Seeking to engage people at the moment they were doing laundry, they enlisted their partners at HanesBrands to educate consumers by putting "wash in cold water" labels on packages of white T-shirts and clothes. 

"Big problems can't be tackled alone," said Christopher Fox, the chief sustainability officer at HanesBrands. "We could have each individually gotten at this and made some effective change, but by coming together, it's a chance for it to be truly successful. … It's going to take doing things at scale in this space that are going to make a difference."

The initiative fits into a wider set of ambitions to do "a load of good" that includes intentions to make the company's manufacturing processes and packaging materials more sustainable.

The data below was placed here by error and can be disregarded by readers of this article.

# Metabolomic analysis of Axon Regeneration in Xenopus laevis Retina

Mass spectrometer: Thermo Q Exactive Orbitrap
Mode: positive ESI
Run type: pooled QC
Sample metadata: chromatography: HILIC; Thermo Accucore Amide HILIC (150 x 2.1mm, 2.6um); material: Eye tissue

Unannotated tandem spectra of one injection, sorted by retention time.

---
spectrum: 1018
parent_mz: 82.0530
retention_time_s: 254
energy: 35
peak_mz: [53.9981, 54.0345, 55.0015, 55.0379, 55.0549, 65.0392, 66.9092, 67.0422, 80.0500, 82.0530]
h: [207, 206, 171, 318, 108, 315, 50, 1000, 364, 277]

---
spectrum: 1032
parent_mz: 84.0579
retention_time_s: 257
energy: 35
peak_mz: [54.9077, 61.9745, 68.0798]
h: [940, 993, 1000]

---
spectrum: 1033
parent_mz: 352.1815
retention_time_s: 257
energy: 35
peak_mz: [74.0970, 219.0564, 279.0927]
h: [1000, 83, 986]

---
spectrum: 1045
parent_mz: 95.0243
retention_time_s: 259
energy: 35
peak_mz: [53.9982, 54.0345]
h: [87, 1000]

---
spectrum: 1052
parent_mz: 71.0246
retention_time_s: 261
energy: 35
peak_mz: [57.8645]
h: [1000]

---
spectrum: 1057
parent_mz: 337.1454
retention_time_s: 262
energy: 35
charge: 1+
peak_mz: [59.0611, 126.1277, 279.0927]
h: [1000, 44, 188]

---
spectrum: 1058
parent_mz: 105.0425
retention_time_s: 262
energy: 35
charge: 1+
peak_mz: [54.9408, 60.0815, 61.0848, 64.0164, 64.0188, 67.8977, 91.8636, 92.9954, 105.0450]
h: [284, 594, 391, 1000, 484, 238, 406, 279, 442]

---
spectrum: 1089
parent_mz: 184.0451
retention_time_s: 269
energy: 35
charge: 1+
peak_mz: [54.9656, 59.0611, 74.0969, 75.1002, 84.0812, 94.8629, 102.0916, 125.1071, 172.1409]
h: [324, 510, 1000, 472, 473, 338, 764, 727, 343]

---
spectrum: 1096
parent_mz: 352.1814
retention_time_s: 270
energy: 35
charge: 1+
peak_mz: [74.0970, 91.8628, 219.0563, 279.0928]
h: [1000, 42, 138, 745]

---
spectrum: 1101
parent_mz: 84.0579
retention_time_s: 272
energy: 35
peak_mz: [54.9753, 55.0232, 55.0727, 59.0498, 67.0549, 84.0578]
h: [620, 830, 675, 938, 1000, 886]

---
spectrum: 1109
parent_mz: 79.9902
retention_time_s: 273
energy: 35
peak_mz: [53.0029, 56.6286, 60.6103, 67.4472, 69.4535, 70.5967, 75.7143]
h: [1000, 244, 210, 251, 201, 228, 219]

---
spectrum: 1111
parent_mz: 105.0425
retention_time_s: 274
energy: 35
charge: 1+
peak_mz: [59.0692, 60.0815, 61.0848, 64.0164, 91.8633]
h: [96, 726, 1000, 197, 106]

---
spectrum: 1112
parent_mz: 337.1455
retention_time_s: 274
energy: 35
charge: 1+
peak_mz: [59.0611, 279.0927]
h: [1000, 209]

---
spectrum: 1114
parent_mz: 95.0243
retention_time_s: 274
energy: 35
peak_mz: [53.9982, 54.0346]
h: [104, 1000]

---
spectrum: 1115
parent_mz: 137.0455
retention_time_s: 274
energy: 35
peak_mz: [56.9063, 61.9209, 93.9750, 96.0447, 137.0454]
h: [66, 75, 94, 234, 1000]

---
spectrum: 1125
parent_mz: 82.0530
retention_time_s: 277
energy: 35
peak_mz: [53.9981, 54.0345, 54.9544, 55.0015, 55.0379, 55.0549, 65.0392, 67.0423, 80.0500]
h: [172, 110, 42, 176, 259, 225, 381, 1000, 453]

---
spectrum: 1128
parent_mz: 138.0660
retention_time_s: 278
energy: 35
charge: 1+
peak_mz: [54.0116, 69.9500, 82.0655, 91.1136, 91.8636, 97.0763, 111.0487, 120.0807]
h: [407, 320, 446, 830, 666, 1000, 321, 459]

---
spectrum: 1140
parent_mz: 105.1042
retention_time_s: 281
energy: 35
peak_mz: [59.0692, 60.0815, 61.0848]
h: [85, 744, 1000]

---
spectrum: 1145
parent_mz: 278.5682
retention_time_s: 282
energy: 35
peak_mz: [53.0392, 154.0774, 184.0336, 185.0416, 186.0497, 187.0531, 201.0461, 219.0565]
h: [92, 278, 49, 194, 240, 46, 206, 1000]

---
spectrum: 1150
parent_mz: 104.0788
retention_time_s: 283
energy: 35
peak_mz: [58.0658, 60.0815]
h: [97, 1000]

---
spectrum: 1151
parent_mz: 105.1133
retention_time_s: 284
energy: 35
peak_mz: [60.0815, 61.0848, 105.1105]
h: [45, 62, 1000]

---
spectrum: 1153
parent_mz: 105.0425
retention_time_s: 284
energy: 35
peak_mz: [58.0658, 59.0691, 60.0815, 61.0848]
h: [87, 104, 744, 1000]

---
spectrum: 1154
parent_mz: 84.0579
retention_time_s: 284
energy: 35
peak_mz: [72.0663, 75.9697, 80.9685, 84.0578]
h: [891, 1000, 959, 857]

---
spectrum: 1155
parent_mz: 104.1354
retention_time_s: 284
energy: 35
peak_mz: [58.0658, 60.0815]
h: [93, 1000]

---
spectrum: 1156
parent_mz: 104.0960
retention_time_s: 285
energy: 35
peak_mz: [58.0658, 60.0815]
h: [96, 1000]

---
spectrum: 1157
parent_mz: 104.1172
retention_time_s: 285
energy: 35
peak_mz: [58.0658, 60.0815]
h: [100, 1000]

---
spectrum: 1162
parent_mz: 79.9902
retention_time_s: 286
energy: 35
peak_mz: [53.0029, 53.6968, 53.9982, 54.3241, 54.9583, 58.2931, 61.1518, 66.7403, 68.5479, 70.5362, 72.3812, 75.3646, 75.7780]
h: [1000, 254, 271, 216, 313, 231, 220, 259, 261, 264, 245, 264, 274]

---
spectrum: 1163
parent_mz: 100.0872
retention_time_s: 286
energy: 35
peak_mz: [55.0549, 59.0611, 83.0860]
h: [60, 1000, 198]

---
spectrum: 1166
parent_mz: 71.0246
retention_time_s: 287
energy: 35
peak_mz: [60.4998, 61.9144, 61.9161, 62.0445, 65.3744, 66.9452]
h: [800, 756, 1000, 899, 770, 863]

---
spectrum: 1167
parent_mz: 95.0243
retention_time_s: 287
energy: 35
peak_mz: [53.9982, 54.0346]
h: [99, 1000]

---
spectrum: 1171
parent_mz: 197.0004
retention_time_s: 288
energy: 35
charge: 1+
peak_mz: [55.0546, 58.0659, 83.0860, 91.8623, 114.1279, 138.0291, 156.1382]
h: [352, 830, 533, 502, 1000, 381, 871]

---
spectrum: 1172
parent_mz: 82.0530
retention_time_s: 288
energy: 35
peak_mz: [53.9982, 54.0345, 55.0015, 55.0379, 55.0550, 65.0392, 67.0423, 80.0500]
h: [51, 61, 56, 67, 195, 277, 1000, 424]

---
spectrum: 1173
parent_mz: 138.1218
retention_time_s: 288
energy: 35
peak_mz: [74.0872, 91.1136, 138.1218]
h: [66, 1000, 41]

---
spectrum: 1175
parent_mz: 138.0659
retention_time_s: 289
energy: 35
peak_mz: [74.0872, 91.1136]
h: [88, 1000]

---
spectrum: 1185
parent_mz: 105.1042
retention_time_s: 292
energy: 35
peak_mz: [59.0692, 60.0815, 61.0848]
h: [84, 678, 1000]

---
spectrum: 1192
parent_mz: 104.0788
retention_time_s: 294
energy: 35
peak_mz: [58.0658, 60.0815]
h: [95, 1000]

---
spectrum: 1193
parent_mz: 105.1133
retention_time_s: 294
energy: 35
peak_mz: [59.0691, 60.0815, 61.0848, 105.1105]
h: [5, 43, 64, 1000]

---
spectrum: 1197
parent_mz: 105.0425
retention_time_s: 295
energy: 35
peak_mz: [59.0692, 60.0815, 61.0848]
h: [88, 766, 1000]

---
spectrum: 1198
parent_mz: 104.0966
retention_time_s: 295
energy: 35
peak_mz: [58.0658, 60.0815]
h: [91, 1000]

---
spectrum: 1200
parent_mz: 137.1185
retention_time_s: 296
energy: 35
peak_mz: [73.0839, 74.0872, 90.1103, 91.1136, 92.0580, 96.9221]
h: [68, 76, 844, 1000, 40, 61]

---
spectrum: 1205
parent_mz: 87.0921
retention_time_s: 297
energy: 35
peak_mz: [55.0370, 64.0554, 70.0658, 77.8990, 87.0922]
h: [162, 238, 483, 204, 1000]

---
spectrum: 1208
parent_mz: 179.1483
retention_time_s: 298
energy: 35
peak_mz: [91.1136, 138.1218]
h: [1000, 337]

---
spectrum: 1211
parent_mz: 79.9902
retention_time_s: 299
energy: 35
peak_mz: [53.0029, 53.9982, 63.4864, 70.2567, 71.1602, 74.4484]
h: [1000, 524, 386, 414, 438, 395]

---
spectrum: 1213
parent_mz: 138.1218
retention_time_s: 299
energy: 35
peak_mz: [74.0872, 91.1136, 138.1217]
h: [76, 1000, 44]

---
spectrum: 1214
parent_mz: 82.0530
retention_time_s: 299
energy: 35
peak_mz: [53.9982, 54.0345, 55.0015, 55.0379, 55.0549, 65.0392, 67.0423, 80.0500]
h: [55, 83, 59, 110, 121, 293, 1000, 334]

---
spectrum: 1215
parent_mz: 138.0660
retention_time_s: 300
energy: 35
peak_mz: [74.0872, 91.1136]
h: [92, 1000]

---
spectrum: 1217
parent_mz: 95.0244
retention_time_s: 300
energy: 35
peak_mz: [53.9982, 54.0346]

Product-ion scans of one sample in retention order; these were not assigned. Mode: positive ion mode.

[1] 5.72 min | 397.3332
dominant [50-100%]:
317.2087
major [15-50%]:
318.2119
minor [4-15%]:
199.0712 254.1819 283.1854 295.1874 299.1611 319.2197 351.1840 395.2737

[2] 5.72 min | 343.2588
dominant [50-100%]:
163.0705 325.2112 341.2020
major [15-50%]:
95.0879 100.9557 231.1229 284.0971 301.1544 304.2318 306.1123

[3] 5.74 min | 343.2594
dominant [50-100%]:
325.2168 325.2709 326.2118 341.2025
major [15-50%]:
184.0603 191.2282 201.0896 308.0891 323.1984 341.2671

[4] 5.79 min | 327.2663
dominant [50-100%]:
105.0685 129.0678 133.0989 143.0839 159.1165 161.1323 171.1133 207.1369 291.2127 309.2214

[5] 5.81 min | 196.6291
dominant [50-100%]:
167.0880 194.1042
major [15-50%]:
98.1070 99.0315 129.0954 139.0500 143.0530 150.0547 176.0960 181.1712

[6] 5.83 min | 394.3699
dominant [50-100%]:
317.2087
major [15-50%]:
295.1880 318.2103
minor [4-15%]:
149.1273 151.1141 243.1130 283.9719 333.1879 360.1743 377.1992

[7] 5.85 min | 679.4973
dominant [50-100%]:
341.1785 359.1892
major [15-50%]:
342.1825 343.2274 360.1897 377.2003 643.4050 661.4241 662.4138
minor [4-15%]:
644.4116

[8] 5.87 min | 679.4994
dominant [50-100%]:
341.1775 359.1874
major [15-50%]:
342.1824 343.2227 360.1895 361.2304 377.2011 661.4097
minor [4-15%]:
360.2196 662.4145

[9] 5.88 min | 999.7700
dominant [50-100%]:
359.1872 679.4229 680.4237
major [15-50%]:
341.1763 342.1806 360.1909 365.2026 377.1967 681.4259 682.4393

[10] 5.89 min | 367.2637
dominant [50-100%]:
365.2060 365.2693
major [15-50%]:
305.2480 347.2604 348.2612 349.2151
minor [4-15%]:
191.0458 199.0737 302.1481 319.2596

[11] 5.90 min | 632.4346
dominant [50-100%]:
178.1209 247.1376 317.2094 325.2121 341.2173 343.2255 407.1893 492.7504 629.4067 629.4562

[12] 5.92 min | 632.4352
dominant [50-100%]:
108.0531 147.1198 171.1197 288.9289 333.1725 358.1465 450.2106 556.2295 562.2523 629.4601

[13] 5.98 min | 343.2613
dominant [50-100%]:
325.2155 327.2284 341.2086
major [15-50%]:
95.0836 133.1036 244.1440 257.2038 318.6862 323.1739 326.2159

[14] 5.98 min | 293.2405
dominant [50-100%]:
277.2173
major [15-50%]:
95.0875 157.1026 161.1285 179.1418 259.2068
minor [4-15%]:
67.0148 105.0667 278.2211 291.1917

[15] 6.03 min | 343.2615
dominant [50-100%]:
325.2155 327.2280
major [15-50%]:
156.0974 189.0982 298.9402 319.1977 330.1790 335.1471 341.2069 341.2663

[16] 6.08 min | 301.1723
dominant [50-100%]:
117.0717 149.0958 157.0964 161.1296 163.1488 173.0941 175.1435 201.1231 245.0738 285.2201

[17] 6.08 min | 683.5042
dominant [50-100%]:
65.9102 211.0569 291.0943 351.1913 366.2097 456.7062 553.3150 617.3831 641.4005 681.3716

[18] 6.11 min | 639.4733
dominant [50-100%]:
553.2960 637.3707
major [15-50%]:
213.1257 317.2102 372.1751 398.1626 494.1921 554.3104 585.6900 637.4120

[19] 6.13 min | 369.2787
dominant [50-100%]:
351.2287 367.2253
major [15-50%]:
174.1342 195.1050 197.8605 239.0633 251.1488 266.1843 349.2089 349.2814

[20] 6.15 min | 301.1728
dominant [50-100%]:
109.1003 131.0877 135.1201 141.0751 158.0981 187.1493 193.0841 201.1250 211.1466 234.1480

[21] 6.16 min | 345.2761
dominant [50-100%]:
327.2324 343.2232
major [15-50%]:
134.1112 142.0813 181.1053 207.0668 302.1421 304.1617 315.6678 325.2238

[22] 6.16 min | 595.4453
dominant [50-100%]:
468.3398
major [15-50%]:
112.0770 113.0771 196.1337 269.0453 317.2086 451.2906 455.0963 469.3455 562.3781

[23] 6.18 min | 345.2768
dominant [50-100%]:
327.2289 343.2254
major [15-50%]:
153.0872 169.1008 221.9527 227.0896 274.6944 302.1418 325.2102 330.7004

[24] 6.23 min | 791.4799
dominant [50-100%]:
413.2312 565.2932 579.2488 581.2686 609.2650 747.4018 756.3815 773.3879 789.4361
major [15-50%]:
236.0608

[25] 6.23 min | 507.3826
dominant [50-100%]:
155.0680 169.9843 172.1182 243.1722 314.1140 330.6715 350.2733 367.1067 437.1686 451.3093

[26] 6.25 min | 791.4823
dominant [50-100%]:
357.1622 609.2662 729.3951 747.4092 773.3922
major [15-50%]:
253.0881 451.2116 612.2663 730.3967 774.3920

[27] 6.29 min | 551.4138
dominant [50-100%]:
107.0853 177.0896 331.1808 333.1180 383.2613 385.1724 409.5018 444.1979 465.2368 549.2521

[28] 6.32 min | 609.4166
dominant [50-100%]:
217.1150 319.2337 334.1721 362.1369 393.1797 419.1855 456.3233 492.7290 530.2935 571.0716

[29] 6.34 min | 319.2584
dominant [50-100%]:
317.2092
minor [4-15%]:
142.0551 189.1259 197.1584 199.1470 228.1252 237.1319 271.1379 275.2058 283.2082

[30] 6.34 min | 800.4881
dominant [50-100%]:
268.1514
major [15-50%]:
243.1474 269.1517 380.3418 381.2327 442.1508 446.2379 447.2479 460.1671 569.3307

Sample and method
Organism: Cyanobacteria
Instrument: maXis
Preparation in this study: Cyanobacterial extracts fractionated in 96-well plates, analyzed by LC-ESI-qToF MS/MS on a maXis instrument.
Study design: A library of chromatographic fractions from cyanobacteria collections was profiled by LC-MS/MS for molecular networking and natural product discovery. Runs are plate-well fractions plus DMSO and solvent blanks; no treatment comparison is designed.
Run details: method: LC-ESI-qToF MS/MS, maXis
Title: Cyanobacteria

Tide wasn't ready to share details on any plans to continue expanding on sustainability in its product line, but Perez said the company is "always innovating our products to deliver on both performance and sustainability, and we look forward to announcing new updates in the near future."

💡Empower consumers to be part of the solution by removing barriers to participation

Fox said he believes, beyond the practical benefits, that consumers appreciate the opportunity to make an impact.